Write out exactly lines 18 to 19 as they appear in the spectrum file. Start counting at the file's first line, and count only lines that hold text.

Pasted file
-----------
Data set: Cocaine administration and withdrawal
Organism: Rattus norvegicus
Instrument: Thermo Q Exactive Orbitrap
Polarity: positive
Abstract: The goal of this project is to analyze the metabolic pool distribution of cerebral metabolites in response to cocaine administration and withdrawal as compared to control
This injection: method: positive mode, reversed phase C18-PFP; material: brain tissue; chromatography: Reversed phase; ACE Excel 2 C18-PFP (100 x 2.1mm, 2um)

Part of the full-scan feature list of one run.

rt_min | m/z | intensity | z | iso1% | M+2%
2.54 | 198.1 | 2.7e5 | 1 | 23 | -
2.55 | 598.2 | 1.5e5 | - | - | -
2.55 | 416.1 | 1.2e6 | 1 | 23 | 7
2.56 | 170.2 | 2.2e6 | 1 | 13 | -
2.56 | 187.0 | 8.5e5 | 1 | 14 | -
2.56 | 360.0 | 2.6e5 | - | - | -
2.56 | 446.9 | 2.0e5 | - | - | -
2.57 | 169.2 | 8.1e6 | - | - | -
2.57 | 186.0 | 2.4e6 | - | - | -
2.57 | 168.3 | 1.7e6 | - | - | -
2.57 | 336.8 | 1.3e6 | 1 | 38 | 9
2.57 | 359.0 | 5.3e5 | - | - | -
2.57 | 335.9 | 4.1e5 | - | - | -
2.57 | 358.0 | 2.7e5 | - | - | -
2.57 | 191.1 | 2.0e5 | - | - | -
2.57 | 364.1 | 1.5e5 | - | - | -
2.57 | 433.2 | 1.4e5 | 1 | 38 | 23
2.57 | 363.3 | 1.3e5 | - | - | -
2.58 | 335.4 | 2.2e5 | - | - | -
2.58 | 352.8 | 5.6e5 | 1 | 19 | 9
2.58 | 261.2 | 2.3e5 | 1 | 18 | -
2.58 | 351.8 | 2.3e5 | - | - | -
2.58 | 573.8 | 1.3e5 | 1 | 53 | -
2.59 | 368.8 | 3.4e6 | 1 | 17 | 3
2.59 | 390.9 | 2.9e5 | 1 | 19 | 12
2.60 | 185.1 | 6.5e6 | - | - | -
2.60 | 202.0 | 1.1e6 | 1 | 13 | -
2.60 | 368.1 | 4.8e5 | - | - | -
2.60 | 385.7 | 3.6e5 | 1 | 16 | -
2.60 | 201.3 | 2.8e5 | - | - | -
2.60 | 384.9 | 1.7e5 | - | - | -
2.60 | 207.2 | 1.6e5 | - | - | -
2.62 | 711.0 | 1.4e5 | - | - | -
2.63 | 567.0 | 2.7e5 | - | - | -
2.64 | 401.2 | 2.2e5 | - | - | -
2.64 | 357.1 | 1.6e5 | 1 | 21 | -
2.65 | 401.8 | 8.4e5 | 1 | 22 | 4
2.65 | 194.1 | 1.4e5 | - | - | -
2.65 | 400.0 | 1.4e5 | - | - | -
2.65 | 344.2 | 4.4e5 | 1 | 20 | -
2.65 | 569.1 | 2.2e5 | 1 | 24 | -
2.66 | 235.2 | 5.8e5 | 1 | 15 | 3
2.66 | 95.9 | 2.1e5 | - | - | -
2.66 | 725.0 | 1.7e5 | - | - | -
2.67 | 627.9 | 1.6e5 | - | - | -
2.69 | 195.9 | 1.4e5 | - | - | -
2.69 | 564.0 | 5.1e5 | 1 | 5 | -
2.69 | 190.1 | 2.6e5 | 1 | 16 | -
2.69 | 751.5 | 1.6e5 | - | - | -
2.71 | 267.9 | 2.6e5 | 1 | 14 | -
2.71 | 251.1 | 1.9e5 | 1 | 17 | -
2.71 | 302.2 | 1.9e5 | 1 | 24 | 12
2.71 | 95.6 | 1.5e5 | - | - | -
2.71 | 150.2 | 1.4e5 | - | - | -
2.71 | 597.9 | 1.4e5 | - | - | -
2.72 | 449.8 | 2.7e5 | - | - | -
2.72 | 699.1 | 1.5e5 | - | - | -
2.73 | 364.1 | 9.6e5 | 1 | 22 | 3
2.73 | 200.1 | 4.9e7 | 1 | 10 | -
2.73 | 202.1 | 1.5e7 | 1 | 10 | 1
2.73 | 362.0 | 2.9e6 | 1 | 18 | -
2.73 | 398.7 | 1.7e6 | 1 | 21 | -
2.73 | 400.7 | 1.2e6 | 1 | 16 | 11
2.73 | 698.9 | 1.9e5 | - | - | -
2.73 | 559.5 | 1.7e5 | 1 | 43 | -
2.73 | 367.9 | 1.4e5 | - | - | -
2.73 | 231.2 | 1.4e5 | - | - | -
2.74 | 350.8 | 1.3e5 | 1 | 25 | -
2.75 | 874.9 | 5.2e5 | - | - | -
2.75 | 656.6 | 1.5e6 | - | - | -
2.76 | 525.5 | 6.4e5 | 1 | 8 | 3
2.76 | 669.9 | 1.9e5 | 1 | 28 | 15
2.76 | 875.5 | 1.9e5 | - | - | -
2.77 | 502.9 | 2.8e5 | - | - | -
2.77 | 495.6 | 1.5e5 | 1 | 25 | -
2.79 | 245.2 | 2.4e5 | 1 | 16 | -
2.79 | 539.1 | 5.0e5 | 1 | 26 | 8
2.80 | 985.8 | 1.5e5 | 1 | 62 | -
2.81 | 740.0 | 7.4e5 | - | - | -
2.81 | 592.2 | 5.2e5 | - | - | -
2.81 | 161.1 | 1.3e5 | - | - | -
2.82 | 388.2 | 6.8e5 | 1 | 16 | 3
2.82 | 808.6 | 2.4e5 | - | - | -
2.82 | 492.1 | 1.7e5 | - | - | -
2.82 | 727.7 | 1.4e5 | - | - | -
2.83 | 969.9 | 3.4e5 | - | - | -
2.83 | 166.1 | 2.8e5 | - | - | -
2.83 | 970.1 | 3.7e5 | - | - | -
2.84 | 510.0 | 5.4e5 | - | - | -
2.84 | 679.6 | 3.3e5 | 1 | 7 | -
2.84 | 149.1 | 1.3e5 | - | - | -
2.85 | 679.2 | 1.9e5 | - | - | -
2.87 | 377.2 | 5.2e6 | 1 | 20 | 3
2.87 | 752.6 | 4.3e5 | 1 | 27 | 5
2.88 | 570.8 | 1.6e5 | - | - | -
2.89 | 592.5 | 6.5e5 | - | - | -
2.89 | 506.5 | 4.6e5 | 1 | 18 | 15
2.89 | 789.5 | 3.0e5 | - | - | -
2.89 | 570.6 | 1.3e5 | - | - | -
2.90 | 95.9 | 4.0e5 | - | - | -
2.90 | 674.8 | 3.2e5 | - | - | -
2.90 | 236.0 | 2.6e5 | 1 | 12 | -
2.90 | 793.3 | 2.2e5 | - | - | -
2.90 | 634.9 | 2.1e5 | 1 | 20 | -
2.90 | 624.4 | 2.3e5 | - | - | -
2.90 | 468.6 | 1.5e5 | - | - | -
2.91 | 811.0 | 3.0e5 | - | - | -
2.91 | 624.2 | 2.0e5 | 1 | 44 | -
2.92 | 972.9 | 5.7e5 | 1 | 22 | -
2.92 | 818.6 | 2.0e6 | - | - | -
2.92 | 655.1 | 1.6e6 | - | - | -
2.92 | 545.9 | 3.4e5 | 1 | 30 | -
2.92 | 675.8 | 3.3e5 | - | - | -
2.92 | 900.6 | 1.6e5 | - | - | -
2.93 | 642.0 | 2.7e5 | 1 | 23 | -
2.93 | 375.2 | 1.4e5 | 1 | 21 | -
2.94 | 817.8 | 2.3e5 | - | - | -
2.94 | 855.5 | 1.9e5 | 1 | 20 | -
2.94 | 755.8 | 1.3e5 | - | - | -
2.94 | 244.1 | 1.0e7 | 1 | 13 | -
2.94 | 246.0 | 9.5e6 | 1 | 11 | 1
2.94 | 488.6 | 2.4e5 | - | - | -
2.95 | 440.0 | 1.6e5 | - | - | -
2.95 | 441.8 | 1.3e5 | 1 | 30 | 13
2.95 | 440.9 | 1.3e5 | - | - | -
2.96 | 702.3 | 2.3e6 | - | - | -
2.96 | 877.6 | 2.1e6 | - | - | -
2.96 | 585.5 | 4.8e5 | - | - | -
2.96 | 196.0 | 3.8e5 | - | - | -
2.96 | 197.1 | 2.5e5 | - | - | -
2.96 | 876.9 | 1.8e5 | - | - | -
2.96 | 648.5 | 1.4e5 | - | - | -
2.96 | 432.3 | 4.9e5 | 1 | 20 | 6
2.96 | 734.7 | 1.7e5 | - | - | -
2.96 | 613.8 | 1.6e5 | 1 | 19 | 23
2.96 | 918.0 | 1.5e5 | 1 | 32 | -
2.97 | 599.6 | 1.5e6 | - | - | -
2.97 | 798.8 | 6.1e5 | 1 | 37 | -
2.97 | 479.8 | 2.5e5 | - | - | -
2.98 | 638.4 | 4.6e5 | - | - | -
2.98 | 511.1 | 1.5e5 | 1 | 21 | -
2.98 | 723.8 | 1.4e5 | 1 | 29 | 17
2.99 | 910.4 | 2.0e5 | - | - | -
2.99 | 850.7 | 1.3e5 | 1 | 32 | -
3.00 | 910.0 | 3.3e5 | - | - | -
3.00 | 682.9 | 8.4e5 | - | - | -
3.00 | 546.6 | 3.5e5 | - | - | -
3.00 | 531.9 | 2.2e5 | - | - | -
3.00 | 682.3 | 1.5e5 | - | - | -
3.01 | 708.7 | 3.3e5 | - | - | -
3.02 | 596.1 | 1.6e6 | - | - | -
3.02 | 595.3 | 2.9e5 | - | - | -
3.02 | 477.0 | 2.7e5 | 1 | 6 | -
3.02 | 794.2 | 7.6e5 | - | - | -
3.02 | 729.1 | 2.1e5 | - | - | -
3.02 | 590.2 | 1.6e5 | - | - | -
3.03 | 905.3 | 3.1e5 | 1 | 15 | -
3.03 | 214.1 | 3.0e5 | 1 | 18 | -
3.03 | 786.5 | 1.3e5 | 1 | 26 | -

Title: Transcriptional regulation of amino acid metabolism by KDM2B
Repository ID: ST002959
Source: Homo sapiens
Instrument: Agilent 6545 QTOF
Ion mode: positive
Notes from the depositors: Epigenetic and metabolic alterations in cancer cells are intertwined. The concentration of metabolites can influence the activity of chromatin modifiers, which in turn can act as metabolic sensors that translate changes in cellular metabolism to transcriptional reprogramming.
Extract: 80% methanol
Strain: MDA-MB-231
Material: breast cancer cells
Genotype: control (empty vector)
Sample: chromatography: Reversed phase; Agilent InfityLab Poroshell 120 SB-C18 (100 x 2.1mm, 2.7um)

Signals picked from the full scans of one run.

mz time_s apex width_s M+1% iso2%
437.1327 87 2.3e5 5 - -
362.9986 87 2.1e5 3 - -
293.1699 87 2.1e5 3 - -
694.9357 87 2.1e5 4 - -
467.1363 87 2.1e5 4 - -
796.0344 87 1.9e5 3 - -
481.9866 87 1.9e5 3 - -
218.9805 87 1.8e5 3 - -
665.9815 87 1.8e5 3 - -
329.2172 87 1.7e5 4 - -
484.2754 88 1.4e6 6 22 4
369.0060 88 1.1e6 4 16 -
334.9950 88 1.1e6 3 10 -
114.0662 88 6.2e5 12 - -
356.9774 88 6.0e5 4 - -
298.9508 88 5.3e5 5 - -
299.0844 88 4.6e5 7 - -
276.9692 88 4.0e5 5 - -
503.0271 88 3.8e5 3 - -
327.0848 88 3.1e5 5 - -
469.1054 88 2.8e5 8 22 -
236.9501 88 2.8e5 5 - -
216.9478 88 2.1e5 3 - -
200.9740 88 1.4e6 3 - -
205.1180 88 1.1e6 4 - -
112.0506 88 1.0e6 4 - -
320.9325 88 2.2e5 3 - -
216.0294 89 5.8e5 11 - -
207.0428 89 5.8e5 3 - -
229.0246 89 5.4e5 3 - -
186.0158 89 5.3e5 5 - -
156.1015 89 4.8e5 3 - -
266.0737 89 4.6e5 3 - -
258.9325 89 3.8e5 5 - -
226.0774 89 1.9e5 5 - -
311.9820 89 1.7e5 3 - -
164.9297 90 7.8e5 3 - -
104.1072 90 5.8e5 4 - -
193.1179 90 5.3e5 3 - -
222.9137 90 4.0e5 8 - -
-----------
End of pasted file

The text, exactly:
2.57 | 168.3 | 1.7e6 | - | - | -
2.57 | 336.8 | 1.3e6 | 1 | 38 | 9